Between 2010 and 2015, when Iran was slapped with international sanctions, its oil industry discovered that it could keep crude on tankers off the Gulf coast to avoid supply chain disruptions.

According to TankerTrackers.com’s research, there are currently six tankers with a total capacity of 11 million barrels moored offshore as floating storage, which allows Iran to continue deliveries.

Iran is the third-largest oil producer in OPEC, and the country’s First Vice-President Eshaq Jahangiri revealed in late October that Tehran had been exporting 2.5 million barrels per day over the past few months, said Sputnik.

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Saudi Update October 2018

Saudi Update October 2018

We do not know where the Khashoggi case will go but what is happening in Saudi Arabia is  important for the world.

Jodi data up to Aug 2018, released 19/10/2018  http://www.jodidb.org

Major_crude_exporters_Oct2018Fig 1: Saudi Arabia is crude exporter #1

Note that these are gross exports. The US (which is a net importer of crude) is shown for comparison.

SaudiArabia_crude_prod_exports_2002-Aug2018_JodiFig 2: Saudi crude production and exports

Crude oil exports (red line) have been on a bumpy plateau between 7-8 mb/d since 2011, but in 2018 were actually lower than in 2005 when global crude production first peaked. Increases in production (black line) were modest (compared to Saudi’s claimed reserves of 266 Gb) and mainly used domestically:

Saudi_crude_use_exports_2002-Aug2018Fig 3: Use of Saudi crude production (stacked)

The light green area is stock build, the dark red area stock draw (sitting on top of the production curve) and used as refiner intake. See Fig 8 for more details.

Saudi_direct_burn_2009-Aug2018Fig 4: Saudi direct crude burn in power plants

This is highly seasonal between 300 kb/d in winter and 600 kb/d in summer.

…click on the above link to read the rest of the article…

Saudi Arabia Calls The End Of Russia’s Oil Prowess

Saudi Arabia Calls The End Of Russia’s Oil Prowess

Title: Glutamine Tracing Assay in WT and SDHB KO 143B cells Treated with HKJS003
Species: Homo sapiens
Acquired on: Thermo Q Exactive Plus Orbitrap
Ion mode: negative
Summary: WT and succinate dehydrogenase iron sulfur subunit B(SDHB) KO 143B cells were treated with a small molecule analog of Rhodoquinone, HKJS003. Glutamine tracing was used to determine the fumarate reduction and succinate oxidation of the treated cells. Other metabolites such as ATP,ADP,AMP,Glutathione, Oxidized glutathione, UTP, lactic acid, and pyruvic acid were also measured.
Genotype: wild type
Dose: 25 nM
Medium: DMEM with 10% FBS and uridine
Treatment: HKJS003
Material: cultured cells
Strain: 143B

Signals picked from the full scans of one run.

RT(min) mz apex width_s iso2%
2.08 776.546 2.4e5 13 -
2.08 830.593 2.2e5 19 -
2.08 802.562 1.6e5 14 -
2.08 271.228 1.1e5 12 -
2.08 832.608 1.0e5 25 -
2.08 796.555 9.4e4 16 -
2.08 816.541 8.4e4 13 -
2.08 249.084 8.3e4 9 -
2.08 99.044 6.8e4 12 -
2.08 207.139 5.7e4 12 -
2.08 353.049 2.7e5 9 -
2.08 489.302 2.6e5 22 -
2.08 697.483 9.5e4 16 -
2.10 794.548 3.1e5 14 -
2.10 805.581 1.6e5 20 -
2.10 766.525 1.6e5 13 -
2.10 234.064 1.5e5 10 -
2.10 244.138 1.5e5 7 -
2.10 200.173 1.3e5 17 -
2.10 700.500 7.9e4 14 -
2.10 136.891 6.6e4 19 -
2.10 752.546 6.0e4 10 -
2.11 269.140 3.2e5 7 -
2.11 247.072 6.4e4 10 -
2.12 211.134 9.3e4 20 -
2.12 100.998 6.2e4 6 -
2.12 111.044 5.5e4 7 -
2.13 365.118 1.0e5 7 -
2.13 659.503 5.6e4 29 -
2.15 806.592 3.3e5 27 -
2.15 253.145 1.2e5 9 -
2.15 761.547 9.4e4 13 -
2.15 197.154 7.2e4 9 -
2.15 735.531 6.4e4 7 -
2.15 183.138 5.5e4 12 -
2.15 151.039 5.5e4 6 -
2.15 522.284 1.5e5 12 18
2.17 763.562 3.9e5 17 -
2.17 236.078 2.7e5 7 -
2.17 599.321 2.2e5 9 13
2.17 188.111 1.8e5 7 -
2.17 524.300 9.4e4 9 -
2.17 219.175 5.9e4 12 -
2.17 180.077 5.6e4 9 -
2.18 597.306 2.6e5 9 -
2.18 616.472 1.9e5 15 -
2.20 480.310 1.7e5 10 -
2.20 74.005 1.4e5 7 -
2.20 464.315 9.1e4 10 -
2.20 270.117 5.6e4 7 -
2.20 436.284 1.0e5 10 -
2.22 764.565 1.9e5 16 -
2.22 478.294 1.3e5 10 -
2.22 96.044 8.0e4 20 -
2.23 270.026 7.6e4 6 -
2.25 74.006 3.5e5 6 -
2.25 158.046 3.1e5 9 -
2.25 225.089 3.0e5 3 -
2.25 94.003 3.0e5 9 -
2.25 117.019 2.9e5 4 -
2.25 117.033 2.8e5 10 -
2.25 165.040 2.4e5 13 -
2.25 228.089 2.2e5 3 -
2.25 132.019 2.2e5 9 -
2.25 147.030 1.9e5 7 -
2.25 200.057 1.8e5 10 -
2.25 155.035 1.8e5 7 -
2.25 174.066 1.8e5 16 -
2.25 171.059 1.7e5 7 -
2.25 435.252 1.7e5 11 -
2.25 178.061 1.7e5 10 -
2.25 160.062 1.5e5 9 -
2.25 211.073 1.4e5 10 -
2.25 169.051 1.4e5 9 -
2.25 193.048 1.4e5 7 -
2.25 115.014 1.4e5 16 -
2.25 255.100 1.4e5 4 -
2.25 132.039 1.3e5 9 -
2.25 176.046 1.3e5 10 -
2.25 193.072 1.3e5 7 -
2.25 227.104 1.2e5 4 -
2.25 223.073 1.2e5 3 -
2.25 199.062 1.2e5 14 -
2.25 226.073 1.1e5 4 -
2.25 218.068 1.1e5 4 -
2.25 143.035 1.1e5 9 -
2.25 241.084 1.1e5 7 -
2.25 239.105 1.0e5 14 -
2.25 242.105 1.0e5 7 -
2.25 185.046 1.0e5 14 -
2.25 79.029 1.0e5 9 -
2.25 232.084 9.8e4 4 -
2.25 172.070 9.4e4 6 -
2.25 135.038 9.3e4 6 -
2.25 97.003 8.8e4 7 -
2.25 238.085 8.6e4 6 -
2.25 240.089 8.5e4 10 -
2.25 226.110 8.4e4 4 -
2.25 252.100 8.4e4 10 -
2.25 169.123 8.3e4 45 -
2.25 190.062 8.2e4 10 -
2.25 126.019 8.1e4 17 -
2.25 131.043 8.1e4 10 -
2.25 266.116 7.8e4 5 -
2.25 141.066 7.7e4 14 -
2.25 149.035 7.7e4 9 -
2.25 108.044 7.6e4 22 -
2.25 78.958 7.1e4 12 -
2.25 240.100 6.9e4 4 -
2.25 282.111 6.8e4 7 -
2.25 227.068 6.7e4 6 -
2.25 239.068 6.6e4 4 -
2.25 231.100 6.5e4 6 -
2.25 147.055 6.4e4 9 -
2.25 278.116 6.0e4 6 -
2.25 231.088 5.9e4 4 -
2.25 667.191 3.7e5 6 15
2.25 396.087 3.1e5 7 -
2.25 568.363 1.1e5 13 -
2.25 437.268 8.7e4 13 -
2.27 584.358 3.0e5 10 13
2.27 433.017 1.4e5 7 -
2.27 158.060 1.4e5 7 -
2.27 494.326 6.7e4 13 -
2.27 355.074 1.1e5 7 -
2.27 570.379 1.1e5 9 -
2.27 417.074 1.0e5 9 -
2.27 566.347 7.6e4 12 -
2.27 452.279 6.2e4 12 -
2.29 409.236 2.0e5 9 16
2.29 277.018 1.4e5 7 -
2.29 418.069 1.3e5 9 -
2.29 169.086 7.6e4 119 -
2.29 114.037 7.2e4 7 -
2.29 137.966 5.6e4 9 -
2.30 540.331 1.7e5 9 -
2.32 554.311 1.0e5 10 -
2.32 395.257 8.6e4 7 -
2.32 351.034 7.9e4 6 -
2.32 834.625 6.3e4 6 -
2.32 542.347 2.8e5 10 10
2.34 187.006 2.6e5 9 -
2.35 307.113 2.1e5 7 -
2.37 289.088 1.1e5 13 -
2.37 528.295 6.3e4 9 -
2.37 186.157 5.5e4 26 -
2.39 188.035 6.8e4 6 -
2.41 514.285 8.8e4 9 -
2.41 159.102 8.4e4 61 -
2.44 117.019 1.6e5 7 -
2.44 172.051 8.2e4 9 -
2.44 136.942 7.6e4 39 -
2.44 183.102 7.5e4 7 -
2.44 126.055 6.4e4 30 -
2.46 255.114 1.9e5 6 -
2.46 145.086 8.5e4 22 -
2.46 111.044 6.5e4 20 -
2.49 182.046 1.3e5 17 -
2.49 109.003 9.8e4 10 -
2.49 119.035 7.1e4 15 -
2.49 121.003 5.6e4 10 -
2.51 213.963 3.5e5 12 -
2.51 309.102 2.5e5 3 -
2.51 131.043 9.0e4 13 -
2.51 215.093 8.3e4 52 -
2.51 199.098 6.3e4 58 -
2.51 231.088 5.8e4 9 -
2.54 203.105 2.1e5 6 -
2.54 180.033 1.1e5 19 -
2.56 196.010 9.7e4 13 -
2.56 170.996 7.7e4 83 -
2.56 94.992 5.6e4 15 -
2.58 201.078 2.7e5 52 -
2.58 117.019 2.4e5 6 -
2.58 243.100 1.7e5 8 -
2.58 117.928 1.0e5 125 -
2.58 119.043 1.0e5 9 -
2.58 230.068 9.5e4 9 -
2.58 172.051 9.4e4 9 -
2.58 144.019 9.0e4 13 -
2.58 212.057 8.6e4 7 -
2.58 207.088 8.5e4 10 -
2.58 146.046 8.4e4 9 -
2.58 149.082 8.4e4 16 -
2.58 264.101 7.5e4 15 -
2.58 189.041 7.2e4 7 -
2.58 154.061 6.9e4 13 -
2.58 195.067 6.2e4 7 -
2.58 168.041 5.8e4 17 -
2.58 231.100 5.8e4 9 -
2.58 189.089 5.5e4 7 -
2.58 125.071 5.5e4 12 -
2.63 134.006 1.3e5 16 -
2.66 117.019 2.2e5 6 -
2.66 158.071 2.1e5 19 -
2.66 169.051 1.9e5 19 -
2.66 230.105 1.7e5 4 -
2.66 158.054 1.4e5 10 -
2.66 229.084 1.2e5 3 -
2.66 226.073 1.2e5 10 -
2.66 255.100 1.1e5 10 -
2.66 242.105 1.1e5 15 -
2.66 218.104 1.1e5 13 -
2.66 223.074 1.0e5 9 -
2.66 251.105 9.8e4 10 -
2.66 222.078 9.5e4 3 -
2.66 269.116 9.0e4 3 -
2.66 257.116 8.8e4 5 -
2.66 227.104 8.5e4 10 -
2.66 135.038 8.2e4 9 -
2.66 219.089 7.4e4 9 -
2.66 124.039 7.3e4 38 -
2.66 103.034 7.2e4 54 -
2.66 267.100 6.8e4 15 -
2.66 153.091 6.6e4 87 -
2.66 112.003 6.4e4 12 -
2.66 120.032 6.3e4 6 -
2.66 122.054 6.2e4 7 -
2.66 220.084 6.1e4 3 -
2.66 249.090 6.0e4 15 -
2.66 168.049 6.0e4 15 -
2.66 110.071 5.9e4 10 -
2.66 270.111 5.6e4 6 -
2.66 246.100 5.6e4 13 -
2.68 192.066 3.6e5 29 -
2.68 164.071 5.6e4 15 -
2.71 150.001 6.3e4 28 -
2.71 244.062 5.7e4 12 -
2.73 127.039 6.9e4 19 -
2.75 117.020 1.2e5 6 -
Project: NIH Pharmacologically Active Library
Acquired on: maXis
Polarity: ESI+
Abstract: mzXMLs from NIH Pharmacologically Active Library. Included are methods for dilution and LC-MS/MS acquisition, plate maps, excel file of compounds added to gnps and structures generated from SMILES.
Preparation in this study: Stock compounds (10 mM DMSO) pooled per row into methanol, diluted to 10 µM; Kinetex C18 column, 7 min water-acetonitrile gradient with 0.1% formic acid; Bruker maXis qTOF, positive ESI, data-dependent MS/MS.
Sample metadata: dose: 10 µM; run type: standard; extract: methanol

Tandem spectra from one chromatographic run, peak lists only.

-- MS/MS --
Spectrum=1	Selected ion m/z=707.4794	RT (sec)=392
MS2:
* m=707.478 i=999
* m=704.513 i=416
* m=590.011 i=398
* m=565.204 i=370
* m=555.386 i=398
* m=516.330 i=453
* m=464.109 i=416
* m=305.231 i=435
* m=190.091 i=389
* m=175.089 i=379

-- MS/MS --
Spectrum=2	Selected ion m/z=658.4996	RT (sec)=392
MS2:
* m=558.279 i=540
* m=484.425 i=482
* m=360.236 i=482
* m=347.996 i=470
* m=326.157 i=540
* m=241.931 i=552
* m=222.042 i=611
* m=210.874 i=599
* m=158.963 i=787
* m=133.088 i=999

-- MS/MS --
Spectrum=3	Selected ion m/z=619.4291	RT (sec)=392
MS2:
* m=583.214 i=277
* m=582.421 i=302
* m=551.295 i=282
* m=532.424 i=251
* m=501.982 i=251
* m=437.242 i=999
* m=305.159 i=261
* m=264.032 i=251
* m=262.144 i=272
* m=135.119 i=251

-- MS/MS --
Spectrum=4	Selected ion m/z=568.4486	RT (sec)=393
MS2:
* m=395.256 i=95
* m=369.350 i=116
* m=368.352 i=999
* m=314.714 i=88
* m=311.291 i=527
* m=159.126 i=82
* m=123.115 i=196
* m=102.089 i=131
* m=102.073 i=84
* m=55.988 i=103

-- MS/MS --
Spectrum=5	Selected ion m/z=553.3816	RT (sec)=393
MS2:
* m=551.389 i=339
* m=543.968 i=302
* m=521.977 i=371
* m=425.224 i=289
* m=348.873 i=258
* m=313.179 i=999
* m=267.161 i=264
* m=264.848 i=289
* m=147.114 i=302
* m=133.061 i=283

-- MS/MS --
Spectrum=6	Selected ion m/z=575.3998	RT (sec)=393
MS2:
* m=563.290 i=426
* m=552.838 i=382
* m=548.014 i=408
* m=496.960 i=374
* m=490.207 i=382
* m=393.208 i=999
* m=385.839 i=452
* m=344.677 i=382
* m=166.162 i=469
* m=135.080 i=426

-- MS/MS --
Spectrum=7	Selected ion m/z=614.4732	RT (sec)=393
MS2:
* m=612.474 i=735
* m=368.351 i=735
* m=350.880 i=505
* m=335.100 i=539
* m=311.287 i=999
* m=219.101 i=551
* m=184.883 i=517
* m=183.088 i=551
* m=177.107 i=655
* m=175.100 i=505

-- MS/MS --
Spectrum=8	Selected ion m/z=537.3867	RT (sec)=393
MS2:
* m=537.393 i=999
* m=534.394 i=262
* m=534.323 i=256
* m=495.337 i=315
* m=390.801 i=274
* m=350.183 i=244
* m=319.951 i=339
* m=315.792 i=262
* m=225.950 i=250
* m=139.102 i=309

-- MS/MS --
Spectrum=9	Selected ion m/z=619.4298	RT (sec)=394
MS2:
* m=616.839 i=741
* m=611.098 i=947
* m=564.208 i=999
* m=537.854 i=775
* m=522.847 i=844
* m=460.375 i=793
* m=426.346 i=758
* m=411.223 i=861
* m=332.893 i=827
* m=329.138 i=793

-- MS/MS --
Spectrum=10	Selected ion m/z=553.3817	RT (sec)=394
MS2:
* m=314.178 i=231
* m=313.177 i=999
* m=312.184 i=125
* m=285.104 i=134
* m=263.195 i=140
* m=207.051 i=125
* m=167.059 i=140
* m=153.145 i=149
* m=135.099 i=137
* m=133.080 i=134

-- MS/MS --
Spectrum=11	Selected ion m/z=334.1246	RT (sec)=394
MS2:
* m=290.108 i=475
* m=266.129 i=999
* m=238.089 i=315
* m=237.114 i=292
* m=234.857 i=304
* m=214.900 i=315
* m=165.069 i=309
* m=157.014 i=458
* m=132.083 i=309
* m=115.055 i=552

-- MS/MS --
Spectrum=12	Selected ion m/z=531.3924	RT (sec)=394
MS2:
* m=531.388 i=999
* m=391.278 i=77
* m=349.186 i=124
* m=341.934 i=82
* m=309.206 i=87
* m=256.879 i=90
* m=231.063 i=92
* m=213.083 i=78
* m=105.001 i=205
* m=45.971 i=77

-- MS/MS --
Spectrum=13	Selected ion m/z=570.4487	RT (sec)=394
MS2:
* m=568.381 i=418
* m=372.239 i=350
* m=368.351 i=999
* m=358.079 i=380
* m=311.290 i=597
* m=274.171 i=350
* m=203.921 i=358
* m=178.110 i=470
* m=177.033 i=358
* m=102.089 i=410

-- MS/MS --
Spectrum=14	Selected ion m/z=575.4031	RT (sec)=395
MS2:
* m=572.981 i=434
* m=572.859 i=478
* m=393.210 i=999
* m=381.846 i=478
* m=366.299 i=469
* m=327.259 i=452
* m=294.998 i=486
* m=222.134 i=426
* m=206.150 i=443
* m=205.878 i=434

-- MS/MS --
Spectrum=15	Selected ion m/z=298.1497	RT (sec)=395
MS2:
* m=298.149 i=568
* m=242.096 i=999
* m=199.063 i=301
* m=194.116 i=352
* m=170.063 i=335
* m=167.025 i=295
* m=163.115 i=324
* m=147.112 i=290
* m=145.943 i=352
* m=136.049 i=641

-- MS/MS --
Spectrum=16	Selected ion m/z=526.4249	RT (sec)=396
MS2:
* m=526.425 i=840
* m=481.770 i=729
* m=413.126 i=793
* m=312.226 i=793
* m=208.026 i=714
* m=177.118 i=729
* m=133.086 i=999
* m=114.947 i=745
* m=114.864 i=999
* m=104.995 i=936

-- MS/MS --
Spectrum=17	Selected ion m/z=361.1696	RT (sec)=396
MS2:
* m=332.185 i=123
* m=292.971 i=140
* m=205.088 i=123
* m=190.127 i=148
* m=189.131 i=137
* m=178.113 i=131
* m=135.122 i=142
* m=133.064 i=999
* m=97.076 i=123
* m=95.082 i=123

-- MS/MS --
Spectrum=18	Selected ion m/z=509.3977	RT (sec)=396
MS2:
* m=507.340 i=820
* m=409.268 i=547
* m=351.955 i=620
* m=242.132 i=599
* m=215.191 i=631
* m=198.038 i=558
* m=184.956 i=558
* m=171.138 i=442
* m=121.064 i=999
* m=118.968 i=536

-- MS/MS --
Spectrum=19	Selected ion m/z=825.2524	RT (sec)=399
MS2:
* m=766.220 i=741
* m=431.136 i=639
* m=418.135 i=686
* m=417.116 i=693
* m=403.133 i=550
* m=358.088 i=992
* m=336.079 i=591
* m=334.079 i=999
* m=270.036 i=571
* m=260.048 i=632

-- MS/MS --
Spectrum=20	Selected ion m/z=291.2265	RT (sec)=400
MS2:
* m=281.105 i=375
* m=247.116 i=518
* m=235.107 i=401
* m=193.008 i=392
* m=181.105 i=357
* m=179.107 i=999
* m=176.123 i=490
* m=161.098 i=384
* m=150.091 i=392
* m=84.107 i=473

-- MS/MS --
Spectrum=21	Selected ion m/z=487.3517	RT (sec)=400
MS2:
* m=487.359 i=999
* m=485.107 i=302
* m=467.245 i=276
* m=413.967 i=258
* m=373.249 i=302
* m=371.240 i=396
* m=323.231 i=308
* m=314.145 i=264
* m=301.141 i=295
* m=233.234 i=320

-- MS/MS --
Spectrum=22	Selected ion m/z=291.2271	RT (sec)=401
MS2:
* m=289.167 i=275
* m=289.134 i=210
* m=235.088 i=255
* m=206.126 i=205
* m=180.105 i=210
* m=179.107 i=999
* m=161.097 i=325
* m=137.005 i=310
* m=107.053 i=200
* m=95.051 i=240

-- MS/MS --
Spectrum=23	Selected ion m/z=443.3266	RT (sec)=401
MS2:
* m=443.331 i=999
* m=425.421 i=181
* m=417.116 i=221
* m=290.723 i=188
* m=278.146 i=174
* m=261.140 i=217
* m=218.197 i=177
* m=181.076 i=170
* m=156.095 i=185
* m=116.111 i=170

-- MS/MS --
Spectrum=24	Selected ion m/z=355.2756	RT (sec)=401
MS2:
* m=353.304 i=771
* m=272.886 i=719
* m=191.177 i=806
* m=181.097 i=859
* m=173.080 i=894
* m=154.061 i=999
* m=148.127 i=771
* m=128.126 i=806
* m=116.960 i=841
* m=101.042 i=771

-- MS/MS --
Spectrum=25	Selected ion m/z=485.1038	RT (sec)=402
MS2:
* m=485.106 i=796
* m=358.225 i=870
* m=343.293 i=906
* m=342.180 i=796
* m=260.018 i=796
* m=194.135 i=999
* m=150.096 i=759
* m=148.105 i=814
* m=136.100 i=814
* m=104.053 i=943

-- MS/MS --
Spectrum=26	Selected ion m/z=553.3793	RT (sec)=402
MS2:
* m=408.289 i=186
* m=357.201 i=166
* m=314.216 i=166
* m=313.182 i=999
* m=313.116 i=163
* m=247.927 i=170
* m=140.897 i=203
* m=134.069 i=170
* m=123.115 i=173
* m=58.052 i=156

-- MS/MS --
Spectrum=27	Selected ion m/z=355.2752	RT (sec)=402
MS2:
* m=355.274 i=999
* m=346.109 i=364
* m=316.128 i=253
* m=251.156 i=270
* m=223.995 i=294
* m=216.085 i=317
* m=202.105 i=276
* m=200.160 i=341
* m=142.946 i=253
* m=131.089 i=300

Putin MBS

Saudi Arabia has not only called the end of Russia’s prominence as a global oil behemoth, but anticipates that Russia’s oil exports “will have declined heavily if not disappeared” within the next 19 years, Mohammed bin Salman said in a recent interview with Bloomberg.

When asked whether Russia and Saudi Arabia had made a backroom deal to increase oil production, MbS was more tight-lipped, saying only that Saudi Arabia was “ready to supply any demand and any disappearing from Iran.” With Russia out of the game, Saudi Arabia would have plenty of oil demand to service, according to MbS.

MbS did not comment on his rationale for Russia’s exit as a major oil producer.

Russia’s oil production in August of 11.21 million barrels per day, near the post-Soviet era high reached the month prior to signing the OPEC+ deal that curbed its production. The 11.21 million barrels places the country in second place of the most prolific oil producers in the world, behind the United States, who overtook both Saudi Arabia and Russia earlier this year, according to EIA data as cited by CNN.

While America managed to rise from its third place seating in 2018, it did so unencumbered by the production-curbing agreement that both Saudi Arabia and Russia agreed to. Gazpromneft earlier today said it was no longer restricting its oil output, although it doubtful that either Russia or Saudi Arabia can reclaim their top spots.

Saudi Arabia has been at the forefront of oil news in recent weeks—almost neck and neck with Iran—as traders try to anticipate just how much spare oil production capacity Saudi Arabia has—if any—and if that spare capacity, whether it’s zero or a million barrels per day, will be sufficient to offset any losses sustained from Iran and Venezuela.

Venezuela’s Oil Exports Are Falling Even Faster Than Expected

Venezuela’s Oil Exports Are Falling Even Faster Than Expected